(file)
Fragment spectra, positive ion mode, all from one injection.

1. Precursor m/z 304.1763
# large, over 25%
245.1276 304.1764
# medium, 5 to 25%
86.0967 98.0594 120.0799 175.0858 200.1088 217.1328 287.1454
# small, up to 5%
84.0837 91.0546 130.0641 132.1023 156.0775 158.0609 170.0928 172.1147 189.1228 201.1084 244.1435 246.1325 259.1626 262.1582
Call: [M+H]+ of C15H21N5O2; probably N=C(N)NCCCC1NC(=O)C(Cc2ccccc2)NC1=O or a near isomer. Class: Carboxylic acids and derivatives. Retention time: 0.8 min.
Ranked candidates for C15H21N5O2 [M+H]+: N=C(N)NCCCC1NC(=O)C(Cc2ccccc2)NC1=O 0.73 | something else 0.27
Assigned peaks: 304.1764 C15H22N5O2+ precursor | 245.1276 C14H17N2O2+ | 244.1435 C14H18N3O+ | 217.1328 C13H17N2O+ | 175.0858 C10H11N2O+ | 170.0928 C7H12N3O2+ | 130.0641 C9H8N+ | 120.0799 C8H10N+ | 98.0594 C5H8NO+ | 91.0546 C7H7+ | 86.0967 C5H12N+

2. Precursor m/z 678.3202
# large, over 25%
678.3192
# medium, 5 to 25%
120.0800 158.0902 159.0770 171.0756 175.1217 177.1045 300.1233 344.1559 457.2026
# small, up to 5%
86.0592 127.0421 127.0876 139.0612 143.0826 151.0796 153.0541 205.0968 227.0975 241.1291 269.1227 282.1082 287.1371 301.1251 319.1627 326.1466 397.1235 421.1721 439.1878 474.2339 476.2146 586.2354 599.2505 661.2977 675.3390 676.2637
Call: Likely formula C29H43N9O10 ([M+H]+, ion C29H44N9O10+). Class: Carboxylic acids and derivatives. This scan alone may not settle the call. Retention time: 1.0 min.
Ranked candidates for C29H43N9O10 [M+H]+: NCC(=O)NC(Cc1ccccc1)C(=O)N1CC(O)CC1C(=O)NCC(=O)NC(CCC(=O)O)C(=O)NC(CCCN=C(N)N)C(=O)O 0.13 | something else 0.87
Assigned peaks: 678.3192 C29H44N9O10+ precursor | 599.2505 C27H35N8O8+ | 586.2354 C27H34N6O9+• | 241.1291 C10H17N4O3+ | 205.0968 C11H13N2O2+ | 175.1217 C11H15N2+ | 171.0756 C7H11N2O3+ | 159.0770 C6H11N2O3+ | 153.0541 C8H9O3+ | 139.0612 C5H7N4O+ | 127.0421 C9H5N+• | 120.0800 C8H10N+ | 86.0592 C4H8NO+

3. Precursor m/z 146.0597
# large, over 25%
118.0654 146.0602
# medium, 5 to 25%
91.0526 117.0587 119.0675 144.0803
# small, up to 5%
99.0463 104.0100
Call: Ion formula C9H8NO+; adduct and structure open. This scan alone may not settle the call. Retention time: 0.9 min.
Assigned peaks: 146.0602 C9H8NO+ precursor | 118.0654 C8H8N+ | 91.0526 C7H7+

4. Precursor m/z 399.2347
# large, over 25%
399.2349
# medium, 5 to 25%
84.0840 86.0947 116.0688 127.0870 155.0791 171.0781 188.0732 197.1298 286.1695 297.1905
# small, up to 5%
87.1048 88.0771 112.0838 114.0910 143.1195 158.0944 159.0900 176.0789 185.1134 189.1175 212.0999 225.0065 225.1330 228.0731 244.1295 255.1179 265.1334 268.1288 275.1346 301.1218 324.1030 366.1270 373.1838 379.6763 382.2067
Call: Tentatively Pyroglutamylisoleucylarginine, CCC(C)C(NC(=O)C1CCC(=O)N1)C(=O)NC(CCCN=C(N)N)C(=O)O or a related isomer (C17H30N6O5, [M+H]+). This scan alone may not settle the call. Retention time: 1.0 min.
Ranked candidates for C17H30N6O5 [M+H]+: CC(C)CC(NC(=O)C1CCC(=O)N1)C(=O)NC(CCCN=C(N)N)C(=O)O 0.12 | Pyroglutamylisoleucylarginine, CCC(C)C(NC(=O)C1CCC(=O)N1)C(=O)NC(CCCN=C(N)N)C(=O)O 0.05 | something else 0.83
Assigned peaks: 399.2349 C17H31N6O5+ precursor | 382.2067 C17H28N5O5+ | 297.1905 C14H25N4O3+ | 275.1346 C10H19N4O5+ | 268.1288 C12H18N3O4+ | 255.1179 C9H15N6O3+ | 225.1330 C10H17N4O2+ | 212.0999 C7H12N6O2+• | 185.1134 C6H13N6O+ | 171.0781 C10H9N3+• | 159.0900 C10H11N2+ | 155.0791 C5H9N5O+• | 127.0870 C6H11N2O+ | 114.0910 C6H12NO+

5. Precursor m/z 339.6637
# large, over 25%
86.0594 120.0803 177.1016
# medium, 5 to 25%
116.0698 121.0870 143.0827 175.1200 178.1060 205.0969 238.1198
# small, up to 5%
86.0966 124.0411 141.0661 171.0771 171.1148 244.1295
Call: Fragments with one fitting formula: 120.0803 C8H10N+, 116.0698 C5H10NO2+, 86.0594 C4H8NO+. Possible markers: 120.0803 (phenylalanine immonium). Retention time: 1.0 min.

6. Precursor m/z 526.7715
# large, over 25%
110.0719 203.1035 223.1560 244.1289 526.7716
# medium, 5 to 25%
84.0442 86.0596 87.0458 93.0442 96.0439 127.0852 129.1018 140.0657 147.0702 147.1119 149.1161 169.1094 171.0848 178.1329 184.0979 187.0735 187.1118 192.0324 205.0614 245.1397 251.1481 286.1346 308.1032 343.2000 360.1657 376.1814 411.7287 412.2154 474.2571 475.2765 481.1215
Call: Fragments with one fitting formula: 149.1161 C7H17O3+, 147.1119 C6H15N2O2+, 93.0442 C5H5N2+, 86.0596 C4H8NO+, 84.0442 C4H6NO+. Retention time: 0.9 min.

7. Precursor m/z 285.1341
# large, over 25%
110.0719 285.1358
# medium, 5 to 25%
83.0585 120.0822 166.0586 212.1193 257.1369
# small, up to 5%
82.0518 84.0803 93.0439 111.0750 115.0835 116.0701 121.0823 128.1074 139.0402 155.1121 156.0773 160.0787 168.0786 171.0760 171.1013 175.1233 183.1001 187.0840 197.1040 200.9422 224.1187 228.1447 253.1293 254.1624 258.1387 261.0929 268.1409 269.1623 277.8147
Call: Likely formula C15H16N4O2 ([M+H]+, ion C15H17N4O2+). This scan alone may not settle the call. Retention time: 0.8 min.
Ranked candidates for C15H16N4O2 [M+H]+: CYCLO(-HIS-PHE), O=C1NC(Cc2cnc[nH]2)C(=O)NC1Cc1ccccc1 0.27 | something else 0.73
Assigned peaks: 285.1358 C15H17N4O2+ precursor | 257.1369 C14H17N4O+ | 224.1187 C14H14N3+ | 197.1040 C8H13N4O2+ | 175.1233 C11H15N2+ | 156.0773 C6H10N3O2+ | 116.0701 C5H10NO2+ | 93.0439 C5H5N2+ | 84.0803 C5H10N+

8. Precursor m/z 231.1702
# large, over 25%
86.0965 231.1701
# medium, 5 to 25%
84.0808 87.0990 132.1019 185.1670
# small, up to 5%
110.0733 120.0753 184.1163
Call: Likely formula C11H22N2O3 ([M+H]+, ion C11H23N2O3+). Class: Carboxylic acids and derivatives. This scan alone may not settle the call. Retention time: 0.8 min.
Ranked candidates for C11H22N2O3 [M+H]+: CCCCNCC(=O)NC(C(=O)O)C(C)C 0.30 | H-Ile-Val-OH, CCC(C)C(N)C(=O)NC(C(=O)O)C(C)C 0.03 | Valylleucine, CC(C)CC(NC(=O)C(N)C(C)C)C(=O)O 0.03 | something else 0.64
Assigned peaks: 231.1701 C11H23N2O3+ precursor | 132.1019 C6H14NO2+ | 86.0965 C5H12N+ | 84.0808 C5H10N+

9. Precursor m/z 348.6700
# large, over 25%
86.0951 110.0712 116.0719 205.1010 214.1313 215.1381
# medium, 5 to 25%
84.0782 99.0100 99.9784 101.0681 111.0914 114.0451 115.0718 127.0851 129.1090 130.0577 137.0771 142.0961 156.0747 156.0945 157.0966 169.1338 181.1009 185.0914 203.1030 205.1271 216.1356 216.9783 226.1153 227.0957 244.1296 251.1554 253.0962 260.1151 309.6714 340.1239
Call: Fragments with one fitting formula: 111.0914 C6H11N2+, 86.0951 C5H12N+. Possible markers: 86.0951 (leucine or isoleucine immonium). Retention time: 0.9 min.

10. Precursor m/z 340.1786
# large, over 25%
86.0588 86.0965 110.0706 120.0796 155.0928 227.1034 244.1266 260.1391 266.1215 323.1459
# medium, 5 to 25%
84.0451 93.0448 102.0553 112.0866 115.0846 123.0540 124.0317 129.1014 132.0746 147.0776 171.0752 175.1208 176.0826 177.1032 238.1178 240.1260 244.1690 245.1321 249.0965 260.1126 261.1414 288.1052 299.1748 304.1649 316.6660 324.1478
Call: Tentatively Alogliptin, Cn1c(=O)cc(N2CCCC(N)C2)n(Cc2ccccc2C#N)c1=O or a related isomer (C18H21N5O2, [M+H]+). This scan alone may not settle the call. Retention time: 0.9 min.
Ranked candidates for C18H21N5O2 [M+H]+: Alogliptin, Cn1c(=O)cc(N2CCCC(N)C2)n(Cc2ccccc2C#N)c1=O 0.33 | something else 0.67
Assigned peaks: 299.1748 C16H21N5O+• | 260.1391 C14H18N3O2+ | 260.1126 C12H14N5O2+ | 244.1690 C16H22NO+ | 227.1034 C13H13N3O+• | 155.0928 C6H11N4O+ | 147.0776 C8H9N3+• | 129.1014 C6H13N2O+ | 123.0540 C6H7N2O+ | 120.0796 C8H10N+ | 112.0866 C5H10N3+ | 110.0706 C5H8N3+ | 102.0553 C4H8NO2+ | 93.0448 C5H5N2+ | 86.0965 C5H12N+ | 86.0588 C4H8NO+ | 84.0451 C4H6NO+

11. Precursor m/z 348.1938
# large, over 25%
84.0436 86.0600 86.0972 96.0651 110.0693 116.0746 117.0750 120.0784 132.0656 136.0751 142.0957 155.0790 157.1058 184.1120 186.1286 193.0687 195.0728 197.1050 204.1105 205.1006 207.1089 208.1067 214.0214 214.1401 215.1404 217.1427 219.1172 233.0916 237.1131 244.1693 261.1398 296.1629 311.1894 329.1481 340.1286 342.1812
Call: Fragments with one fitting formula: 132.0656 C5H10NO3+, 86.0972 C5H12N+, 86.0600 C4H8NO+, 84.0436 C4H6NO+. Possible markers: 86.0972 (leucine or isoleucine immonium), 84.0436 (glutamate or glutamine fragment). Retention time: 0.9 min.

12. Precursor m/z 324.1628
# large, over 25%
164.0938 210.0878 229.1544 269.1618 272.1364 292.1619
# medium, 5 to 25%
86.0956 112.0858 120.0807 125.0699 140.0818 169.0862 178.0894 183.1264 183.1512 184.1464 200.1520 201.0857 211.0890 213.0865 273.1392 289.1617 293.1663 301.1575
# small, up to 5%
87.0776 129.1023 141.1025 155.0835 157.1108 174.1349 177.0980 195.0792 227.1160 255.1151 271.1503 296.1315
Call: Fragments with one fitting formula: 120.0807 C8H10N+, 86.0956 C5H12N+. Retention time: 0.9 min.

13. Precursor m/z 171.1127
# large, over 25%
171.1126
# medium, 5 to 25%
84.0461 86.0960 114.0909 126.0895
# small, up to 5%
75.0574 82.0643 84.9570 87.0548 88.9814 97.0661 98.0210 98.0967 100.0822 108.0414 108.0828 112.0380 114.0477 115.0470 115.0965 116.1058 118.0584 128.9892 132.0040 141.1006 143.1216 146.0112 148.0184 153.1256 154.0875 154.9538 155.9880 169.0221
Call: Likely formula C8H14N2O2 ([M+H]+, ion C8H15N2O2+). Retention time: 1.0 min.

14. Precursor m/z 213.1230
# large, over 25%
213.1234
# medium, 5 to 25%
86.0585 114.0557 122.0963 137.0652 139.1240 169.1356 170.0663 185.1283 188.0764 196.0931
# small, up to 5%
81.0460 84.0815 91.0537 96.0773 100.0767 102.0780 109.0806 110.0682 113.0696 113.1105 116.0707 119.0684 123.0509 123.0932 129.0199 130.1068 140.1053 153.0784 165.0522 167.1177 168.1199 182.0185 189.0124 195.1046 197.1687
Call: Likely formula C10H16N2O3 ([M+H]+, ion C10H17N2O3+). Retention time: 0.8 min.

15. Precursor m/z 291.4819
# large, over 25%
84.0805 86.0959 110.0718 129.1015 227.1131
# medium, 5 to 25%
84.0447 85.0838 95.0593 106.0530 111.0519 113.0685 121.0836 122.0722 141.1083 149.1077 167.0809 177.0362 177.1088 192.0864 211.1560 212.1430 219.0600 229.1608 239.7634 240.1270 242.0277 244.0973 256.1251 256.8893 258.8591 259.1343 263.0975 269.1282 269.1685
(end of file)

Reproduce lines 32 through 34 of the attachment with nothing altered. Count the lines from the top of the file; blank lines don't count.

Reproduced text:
# large, over 25%
399.2349
# medium, 5 to 25%